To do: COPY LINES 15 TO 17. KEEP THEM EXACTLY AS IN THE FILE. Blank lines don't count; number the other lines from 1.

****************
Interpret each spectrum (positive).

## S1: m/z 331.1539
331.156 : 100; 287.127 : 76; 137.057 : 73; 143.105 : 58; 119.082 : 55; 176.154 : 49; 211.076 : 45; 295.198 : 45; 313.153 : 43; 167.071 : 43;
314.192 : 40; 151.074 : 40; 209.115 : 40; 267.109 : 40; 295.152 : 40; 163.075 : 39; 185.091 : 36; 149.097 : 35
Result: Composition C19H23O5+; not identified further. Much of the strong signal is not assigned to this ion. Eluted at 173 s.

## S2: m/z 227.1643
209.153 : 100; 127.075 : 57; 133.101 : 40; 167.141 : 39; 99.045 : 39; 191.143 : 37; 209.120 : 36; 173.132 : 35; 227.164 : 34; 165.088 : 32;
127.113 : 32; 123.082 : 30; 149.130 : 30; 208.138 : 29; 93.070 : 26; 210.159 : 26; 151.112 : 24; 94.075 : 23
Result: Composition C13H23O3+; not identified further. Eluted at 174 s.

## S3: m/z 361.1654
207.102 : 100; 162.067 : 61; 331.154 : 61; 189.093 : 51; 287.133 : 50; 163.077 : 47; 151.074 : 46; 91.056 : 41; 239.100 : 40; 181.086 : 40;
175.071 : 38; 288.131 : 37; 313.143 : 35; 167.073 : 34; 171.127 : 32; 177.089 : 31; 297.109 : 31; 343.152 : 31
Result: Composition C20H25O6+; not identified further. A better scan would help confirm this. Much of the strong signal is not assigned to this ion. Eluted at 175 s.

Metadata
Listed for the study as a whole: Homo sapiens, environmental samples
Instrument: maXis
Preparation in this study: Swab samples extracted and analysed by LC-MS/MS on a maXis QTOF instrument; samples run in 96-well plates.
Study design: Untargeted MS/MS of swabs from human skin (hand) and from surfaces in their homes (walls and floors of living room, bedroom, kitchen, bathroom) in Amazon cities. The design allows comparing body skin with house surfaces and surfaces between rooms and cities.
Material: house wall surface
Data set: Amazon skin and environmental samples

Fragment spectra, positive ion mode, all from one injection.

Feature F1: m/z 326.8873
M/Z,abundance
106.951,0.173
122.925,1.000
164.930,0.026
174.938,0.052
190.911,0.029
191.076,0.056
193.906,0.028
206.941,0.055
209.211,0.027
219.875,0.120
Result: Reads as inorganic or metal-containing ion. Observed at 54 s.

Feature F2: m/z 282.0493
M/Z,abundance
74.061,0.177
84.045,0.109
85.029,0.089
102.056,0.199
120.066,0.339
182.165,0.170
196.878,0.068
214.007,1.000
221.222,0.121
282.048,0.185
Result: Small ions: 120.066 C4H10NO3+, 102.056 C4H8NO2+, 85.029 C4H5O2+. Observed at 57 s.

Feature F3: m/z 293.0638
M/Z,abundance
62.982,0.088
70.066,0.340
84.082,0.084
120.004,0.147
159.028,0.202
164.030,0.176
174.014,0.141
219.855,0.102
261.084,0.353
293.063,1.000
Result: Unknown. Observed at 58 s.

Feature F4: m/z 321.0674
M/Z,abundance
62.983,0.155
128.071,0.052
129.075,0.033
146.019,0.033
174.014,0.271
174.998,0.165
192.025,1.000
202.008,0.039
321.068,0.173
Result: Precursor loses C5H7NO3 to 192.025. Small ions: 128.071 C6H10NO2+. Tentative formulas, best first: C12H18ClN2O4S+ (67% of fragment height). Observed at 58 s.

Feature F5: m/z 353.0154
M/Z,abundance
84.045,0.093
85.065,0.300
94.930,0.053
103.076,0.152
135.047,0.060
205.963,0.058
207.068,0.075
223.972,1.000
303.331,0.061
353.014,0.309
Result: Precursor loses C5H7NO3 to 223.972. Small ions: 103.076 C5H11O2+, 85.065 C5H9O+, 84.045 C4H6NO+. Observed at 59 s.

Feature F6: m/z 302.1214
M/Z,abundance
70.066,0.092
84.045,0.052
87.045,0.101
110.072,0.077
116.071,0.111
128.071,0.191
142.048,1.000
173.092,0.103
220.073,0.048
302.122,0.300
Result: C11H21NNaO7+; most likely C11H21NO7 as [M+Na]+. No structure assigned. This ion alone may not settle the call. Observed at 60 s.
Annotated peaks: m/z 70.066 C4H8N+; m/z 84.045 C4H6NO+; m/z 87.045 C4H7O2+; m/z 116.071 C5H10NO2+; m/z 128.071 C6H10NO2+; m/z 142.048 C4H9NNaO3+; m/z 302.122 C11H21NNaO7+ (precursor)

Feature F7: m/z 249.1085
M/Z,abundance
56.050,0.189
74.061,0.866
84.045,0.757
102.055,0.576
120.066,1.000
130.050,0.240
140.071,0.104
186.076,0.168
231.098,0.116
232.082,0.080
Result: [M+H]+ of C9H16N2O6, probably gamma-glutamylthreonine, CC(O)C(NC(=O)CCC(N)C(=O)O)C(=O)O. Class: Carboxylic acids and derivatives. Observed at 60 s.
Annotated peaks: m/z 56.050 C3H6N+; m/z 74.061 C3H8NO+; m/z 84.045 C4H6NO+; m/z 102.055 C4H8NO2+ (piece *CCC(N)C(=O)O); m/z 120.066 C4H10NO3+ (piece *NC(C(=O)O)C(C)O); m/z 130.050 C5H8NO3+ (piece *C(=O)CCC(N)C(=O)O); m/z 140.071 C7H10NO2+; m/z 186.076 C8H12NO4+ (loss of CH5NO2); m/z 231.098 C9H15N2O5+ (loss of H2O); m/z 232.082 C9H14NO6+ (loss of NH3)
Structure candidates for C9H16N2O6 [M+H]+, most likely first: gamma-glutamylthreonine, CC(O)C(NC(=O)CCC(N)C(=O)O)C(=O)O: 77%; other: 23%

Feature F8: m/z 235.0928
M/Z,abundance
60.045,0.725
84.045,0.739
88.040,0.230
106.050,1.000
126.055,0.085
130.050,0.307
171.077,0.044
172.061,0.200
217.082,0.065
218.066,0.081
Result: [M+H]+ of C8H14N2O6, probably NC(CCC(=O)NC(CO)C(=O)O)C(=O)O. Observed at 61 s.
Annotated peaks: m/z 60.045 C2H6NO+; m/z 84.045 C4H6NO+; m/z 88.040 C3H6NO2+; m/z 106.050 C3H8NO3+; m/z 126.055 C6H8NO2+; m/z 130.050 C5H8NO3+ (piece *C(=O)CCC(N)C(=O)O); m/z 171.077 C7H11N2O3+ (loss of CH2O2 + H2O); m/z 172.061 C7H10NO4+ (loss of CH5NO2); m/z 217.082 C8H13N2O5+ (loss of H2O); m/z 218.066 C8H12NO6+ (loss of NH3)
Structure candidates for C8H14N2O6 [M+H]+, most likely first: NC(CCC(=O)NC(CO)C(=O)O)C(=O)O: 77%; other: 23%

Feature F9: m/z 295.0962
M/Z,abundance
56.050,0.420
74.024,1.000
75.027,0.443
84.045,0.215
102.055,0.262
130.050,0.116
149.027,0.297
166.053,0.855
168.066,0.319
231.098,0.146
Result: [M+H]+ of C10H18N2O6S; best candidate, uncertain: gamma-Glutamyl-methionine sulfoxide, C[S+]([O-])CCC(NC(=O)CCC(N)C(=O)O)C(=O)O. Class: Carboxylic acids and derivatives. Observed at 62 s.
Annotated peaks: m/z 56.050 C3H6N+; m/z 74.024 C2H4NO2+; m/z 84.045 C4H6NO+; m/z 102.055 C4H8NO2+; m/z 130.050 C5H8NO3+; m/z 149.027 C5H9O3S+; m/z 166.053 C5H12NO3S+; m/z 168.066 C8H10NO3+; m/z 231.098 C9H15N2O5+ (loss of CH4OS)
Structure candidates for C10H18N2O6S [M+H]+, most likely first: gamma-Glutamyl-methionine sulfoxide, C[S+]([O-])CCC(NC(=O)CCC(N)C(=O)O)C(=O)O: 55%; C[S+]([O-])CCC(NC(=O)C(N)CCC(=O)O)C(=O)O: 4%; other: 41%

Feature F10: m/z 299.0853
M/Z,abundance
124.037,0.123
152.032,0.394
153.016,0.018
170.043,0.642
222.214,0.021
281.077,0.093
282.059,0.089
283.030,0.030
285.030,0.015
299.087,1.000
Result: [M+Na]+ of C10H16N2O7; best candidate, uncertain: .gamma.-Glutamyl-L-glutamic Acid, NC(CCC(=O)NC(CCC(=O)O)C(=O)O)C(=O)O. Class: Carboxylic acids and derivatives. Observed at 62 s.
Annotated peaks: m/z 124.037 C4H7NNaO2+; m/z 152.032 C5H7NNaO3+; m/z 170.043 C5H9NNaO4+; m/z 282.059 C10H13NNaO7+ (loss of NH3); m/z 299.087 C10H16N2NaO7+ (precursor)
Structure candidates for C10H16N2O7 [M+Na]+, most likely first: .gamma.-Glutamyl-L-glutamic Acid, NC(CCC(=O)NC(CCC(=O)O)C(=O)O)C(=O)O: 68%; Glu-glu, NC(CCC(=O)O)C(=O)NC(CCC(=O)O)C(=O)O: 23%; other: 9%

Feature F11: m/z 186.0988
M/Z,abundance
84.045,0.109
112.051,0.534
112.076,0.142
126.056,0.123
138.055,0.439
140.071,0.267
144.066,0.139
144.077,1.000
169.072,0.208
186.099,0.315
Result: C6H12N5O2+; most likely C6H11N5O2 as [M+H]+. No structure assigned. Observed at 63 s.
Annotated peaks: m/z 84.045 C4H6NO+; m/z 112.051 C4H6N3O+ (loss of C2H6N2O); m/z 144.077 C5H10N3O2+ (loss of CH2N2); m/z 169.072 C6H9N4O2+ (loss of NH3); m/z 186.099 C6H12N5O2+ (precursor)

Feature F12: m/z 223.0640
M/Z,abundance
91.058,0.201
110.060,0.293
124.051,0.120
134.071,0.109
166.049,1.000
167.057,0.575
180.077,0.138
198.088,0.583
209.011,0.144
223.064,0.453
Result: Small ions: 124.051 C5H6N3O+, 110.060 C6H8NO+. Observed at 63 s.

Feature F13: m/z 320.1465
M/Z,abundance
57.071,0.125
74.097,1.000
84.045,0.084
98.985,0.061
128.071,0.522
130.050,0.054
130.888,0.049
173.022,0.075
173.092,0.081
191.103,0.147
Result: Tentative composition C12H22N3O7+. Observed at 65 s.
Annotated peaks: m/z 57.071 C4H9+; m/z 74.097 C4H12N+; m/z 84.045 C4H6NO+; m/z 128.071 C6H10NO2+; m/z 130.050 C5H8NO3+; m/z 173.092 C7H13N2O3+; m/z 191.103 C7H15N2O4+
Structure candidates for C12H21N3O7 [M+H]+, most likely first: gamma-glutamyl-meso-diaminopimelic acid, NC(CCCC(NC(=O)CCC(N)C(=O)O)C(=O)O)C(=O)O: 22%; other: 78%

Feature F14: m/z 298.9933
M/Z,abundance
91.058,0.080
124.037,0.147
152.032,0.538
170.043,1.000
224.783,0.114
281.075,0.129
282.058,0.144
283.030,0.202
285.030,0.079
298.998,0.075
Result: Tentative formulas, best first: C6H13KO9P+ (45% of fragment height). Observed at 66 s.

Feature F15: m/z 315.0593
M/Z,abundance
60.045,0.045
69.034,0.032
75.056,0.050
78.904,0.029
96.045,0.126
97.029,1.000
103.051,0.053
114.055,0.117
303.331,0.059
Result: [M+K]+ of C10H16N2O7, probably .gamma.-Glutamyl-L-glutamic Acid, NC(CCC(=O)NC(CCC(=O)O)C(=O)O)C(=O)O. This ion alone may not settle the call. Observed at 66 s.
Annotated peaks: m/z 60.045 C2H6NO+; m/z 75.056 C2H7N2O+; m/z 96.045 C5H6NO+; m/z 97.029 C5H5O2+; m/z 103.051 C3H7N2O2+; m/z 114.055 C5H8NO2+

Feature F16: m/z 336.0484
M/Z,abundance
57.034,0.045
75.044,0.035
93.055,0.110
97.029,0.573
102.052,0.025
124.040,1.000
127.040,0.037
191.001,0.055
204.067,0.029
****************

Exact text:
Listed for the study as a whole: Homo sapiens, environmental samples
Instrument: maXis
Preparation in this study: Swab samples extracted and analysed by LC-MS/MS on a maXis QTOF instrument; samples run in 96-well plates.